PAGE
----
Clemonte Johnstone wrote:1) Why throws Exception is not allowed if supplemented below?
Clemonte Johnstone wrote:2) Can we say that we are overriding the method declaration in the Subclass?
<br /> Well no, I don't know that one. The final "else" can't have any condition: <br /> <br /> I'm not sure what would make it a bad coding practice. Well, people will be happier if you use braces around each "then" section. But that's not what you're asking about. <br /> <br /> The compiler speed won't be an issue, really. More relevant are readability, minimizing possible programmer error, and execution speed. <br /> <br /> In a case like this, two things that jump out to me about the list of conditions are that it's exclusive (we can't have more than one condition true) and exhaustive (there must always be one true). In such cases, I see no reason not to use a simple else for the last case, since there's nothing new to test. If you've already tested for a > 0 and a < 0, the only remaining possibility (for int at least) is a == 0, no need to actually test it. But some people may find it more readably to say it explicitly. I would usually comment it: <br /> <br /> On the other hand, sometimes you may think you have an exhaustive list of the possibilities, but you don't. If variable a had been a double, then it could possibly be NaN, not a number. In which case a > 0, a < 0, a==0 are all false. So it may be best to explicitly state the condition each time, just in case one of your assumptions is faulty.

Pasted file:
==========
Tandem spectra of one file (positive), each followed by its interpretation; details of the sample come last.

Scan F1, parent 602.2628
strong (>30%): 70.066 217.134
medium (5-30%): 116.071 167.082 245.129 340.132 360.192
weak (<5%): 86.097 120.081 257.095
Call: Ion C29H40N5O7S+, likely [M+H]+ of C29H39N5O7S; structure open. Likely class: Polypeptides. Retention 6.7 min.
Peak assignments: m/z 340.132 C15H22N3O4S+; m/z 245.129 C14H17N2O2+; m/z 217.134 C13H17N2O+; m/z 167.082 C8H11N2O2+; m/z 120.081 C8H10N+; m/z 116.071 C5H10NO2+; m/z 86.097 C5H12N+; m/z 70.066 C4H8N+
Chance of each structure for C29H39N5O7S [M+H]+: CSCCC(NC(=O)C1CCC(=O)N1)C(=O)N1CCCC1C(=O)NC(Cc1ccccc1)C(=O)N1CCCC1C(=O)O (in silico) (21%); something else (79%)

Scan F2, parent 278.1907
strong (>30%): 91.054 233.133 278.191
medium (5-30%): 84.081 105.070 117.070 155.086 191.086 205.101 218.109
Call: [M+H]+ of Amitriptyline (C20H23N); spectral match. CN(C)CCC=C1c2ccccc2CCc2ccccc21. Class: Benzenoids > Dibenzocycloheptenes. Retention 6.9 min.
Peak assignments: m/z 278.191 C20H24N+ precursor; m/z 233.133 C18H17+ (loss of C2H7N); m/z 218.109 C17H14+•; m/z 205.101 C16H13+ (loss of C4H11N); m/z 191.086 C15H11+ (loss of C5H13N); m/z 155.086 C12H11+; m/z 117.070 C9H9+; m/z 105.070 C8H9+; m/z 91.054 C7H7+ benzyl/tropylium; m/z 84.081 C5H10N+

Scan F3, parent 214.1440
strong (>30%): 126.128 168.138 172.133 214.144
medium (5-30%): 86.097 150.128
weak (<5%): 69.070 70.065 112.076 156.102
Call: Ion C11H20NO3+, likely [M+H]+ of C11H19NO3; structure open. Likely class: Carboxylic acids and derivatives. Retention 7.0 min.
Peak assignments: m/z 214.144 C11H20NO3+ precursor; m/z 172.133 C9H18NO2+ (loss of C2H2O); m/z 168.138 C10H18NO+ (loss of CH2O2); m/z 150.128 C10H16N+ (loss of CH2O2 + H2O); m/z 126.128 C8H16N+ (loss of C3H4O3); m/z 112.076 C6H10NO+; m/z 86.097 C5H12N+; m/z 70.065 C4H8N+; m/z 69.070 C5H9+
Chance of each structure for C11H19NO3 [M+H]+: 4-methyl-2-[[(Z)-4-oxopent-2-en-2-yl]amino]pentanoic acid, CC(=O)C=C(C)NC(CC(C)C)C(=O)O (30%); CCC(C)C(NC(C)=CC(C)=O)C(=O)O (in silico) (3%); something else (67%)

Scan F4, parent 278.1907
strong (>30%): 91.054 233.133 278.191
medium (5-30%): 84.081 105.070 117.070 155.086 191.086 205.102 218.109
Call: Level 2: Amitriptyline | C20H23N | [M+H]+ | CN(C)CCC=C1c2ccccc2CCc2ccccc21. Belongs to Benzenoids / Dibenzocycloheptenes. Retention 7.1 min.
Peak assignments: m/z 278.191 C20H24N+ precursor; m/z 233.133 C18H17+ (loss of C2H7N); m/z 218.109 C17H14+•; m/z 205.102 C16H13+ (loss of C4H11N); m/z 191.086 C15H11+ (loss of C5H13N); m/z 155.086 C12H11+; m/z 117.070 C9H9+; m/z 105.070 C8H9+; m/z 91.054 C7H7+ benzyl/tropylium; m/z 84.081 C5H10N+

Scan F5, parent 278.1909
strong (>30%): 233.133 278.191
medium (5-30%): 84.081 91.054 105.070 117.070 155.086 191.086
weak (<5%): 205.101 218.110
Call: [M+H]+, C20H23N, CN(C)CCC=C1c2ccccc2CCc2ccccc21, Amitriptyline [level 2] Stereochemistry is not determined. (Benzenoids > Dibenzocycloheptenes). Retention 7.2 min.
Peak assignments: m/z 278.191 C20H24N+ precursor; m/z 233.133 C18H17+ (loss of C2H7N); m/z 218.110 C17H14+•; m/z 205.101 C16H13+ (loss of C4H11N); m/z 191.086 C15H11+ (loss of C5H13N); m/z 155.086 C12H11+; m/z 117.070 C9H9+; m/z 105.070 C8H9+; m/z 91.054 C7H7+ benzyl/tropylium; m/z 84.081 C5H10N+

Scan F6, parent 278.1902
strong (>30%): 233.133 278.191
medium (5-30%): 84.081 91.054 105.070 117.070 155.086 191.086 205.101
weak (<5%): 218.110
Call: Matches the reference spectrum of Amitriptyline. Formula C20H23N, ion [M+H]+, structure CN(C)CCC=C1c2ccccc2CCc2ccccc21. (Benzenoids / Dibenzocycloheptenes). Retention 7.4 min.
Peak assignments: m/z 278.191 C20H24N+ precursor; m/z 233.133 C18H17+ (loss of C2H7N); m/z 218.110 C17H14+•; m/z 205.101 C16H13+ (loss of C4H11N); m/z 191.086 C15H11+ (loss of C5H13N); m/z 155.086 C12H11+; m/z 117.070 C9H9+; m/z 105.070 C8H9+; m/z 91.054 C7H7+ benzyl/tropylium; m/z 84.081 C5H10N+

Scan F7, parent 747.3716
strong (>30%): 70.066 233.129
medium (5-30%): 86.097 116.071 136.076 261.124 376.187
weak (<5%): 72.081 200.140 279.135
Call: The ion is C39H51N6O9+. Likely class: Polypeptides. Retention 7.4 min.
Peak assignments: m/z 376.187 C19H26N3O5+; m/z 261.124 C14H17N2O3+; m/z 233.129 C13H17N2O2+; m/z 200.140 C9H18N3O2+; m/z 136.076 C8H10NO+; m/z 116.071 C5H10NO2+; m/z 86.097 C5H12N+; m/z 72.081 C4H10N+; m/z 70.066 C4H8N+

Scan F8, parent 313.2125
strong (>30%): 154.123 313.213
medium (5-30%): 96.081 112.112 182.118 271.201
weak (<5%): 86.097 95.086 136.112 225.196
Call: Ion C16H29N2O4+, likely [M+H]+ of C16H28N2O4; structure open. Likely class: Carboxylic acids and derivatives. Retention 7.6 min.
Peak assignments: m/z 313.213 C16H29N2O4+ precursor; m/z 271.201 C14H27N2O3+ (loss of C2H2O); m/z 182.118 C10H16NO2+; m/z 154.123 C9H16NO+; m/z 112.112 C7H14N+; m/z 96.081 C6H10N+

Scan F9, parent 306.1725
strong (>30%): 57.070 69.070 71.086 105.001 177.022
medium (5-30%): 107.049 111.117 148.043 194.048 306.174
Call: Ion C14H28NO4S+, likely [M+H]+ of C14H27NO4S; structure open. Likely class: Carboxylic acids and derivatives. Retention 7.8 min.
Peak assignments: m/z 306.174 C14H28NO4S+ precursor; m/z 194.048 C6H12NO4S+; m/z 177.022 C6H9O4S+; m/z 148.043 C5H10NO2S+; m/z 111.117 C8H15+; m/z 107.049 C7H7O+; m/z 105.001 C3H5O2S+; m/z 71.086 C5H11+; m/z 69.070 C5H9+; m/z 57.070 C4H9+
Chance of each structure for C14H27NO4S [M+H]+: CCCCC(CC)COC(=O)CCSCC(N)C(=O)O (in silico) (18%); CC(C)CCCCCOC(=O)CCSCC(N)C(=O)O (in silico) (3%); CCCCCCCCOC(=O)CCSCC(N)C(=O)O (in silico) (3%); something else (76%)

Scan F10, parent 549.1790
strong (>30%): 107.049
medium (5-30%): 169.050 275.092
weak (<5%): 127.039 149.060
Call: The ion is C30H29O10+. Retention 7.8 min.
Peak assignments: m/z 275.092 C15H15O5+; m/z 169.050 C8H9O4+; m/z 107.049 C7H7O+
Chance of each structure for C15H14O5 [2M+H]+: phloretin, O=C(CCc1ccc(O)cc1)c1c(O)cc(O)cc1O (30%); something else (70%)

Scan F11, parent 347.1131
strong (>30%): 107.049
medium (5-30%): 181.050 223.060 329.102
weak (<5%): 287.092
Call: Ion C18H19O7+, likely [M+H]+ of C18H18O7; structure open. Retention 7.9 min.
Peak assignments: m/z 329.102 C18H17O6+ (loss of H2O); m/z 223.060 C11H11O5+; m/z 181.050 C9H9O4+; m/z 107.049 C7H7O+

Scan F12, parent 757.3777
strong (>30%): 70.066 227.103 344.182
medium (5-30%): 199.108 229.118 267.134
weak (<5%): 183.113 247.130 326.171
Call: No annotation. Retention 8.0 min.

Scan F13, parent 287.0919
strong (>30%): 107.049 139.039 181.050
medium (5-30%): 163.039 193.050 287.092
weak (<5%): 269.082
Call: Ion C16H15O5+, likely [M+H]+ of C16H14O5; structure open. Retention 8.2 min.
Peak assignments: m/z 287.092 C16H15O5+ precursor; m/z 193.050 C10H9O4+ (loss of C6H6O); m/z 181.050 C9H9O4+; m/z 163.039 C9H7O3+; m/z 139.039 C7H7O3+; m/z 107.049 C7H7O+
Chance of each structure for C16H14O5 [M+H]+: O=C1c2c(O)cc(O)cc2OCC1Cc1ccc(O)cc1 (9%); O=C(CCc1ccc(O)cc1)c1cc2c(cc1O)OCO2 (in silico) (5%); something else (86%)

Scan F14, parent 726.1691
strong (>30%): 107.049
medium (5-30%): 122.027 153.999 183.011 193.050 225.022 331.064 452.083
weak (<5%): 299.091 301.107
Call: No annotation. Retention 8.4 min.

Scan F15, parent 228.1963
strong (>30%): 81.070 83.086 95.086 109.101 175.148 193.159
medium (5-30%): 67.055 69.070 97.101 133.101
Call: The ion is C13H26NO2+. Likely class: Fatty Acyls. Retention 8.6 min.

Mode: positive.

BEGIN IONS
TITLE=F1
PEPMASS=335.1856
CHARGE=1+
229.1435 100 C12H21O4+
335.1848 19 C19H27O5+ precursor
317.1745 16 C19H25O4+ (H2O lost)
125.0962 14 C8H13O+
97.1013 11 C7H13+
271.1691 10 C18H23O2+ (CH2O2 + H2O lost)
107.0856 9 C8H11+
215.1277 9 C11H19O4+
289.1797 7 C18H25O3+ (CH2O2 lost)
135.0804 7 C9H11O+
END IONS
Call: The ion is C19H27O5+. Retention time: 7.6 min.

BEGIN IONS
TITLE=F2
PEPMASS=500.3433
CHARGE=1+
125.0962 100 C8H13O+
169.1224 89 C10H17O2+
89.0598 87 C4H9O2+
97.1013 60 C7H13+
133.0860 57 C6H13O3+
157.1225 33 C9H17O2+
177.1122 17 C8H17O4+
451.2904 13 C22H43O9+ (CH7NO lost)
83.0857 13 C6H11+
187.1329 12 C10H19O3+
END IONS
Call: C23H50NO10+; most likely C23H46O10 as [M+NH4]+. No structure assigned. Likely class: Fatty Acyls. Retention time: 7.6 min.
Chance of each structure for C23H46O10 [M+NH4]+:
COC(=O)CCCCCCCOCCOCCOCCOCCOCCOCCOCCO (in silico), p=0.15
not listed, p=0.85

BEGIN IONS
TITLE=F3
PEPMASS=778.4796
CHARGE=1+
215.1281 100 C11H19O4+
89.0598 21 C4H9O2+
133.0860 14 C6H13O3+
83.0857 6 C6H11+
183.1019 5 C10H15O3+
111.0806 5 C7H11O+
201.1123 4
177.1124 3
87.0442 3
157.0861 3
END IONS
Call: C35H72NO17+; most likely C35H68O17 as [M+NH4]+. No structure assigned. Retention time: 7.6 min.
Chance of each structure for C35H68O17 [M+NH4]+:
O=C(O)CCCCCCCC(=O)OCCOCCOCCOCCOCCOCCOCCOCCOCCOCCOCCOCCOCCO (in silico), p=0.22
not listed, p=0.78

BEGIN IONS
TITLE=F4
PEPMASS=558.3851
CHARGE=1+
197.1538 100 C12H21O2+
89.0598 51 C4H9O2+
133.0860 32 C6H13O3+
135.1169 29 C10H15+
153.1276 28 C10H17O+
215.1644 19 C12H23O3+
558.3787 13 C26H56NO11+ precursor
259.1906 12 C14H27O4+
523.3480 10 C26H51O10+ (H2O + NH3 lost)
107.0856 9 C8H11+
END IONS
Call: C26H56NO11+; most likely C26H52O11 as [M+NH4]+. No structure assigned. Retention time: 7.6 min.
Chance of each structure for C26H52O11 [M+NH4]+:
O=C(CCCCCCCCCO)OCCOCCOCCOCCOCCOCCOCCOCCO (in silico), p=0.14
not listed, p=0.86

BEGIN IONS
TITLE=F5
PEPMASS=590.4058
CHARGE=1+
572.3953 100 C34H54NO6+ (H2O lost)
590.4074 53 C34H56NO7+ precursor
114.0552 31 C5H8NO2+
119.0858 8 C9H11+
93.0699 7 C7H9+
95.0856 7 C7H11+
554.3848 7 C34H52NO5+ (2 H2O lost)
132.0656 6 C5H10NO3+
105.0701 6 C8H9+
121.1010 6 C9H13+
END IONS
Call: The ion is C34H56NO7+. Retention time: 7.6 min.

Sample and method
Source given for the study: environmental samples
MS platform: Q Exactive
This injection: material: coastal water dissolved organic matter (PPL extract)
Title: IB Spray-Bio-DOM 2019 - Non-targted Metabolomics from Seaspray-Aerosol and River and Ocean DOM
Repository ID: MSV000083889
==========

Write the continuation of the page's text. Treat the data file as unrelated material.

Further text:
Miles Jiang wrote:We all know the standard if-else structure is like if -> else if -> else: